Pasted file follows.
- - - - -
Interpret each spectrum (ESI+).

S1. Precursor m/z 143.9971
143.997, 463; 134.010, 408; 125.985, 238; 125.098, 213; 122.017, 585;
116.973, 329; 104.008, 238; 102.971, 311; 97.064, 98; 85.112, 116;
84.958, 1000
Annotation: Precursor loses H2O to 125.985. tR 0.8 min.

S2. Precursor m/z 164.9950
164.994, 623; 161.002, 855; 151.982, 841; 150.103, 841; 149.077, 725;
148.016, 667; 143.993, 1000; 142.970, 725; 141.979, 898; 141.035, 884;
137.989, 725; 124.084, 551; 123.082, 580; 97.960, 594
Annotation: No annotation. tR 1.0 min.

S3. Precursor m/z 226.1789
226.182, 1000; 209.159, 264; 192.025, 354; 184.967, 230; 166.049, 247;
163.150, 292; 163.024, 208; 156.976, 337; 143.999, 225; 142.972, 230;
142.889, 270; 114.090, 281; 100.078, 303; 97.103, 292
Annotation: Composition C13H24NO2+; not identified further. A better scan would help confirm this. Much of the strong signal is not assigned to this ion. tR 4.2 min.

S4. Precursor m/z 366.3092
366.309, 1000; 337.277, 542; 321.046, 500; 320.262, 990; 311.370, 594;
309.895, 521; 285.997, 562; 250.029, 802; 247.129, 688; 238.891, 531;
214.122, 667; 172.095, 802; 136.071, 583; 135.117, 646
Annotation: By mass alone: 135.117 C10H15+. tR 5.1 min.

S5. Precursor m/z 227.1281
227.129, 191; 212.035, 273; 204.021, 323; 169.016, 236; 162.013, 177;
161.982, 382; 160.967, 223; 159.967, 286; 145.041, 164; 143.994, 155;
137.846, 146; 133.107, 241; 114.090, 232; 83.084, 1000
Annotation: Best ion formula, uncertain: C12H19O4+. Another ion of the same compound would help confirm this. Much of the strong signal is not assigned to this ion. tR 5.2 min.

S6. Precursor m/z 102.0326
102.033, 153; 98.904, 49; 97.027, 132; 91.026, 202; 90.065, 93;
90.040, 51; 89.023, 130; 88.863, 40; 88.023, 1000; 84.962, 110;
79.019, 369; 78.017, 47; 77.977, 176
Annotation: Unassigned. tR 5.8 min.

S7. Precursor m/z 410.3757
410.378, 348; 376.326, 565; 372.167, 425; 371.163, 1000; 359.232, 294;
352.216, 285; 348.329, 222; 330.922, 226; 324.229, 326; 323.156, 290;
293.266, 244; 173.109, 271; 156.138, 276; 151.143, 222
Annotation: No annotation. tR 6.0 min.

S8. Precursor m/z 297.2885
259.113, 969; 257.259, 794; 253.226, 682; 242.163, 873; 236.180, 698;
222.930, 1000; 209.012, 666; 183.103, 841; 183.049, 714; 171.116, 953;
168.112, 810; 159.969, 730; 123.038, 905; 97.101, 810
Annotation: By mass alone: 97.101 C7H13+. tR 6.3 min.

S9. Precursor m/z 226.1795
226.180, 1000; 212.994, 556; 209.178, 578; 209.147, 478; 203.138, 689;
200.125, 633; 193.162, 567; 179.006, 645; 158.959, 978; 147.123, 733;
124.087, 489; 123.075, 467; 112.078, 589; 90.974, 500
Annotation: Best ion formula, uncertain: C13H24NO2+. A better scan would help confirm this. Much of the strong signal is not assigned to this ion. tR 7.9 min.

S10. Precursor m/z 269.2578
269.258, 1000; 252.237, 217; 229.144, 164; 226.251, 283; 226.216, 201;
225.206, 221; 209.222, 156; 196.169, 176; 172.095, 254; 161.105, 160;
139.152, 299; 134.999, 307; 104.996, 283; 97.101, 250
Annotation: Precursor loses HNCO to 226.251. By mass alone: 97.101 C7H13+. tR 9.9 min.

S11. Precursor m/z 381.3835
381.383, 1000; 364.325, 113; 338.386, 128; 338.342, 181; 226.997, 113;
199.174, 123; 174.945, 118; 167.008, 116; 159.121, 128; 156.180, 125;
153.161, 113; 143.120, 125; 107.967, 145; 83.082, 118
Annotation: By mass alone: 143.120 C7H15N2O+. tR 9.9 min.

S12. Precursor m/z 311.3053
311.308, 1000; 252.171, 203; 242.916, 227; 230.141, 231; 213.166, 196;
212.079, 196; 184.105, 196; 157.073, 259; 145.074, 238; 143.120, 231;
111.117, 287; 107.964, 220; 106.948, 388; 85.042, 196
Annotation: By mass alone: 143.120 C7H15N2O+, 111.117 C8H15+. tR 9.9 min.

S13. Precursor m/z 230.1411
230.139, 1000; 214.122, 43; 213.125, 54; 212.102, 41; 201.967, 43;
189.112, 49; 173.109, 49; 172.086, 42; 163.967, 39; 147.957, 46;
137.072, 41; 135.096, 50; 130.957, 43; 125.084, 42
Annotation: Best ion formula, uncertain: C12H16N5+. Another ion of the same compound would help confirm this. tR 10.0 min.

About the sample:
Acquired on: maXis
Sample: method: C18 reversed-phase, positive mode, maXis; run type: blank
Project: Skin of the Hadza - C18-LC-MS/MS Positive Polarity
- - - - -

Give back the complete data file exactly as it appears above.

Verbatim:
Interpret each spectrum (ESI+).

S1. Precursor m/z 143.9971
143.997, 463; 134.010, 408; 125.985, 238; 125.098, 213; 122.017, 585;
116.973, 329; 104.008, 238; 102.971, 311; 97.064, 98; 85.112, 116;
84.958, 1000
Annotation: Precursor loses H2O to 125.985. tR 0.8 min.

S2. Precursor m/z 164.9950
164.994, 623; 161.002, 855; 151.982, 841; 150.103, 841; 149.077, 725;
148.016, 667; 143.993, 1000; 142.970, 725; 141.979, 898; 141.035, 884;
137.989, 725; 124.084, 551; 123.082, 580; 97.960, 594
Annotation: No annotation. tR 1.0 min.

S3. Precursor m/z 226.1789
226.182, 1000; 209.159, 264; 192.025, 354; 184.967, 230; 166.049, 247;
163.150, 292; 163.024, 208; 156.976, 337; 143.999, 225; 142.972, 230;
142.889, 270; 114.090, 281; 100.078, 303; 97.103, 292
Annotation: Composition C13H24NO2+; not identified further. A better scan would help confirm this. Much of the strong signal is not assigned to this ion. tR 4.2 min.

S4. Precursor m/z 366.3092
366.309, 1000; 337.277, 542; 321.046, 500; 320.262, 990; 311.370, 594;
309.895, 521; 285.997, 562; 250.029, 802; 247.129, 688; 238.891, 531;
214.122, 667; 172.095, 802; 136.071, 583; 135.117, 646
Annotation: By mass alone: 135.117 C10H15+. tR 5.1 min.

S5. Precursor m/z 227.1281
227.129, 191; 212.035, 273; 204.021, 323; 169.016, 236; 162.013, 177;
161.982, 382; 160.967, 223; 159.967, 286; 145.041, 164; 143.994, 155;
137.846, 146; 133.107, 241; 114.090, 232; 83.084, 1000
Annotation: Best ion formula, uncertain: C12H19O4+. Another ion of the same compound would help confirm this. Much of the strong signal is not assigned to this ion. tR 5.2 min.

S6. Precursor m/z 102.0326
102.033, 153; 98.904, 49; 97.027, 132; 91.026, 202; 90.065, 93;
90.040, 51; 89.023, 130; 88.863, 40; 88.023, 1000; 84.962, 110;
79.019, 369; 78.017, 47; 77.977, 176
Annotation: Unassigned. tR 5.8 min.

S7. Precursor m/z 410.3757
410.378, 348; 376.326, 565; 372.167, 425; 371.163, 1000; 359.232, 294;
352.216, 285; 348.329, 222; 330.922, 226; 324.229, 326; 323.156, 290;
293.266, 244; 173.109, 271; 156.138, 276; 151.143, 222
Annotation: No annotation. tR 6.0 min.

S8. Precursor m/z 297.2885
259.113, 969; 257.259, 794; 253.226, 682; 242.163, 873; 236.180, 698;
222.930, 1000; 209.012, 666; 183.103, 841; 183.049, 714; 171.116, 953;
168.112, 810; 159.969, 730; 123.038, 905; 97.101, 810
Annotation: By mass alone: 97.101 C7H13+. tR 6.3 min.

S9. Precursor m/z 226.1795
226.180, 1000; 212.994, 556; 209.178, 578; 209.147, 478; 203.138, 689;
200.125, 633; 193.162, 567; 179.006, 645; 158.959, 978; 147.123, 733;
124.087, 489; 123.075, 467; 112.078, 589; 90.974, 500
Annotation: Best ion formula, uncertain: C13H24NO2+. A better scan would help confirm this. Much of the strong signal is not assigned to this ion. tR 7.9 min.

S10. Precursor m/z 269.2578
269.258, 1000; 252.237, 217; 229.144, 164; 226.251, 283; 226.216, 201;
225.206, 221; 209.222, 156; 196.169, 176; 172.095, 254; 161.105, 160;
139.152, 299; 134.999, 307; 104.996, 283; 97.101, 250
Annotation: Precursor loses HNCO to 226.251. By mass alone: 97.101 C7H13+. tR 9.9 min.

S11. Precursor m/z 381.3835
381.383, 1000; 364.325, 113; 338.386, 128; 338.342, 181; 226.997, 113;
199.174, 123; 174.945, 118; 167.008, 116; 159.121, 128; 156.180, 125;
153.161, 113; 143.120, 125; 107.967, 145; 83.082, 118
Annotation: By mass alone: 143.120 C7H15N2O+. tR 9.9 min.

S12. Precursor m/z 311.3053
311.308, 1000; 252.171, 203; 242.916, 227; 230.141, 231; 213.166, 196;
212.079, 196; 184.105, 196; 157.073, 259; 145.074, 238; 143.120, 231;
111.117, 287; 107.964, 220; 106.948, 388; 85.042, 196
Annotation: By mass alone: 143.120 C7H15N2O+, 111.117 C8H15+. tR 9.9 min.

S13. Precursor m/z 230.1411
230.139, 1000; 214.122, 43; 213.125, 54; 212.102, 41; 201.967, 43;
189.112, 49; 173.109, 49; 172.086, 42; 163.967, 39; 147.957, 46;
137.072, 41; 135.096, 50; 130.957, 43; 125.084, 42
Annotation: Best ion formula, uncertain: C12H16N5+. Another ion of the same compound would help confirm this. tR 10.0 min.

About the sample:
Acquired on: maXis
Sample: method: C18 reversed-phase, positive mode, maXis; run type: blank
Project: Skin of the Hadza - C18-LC-MS/MS Positive Polarity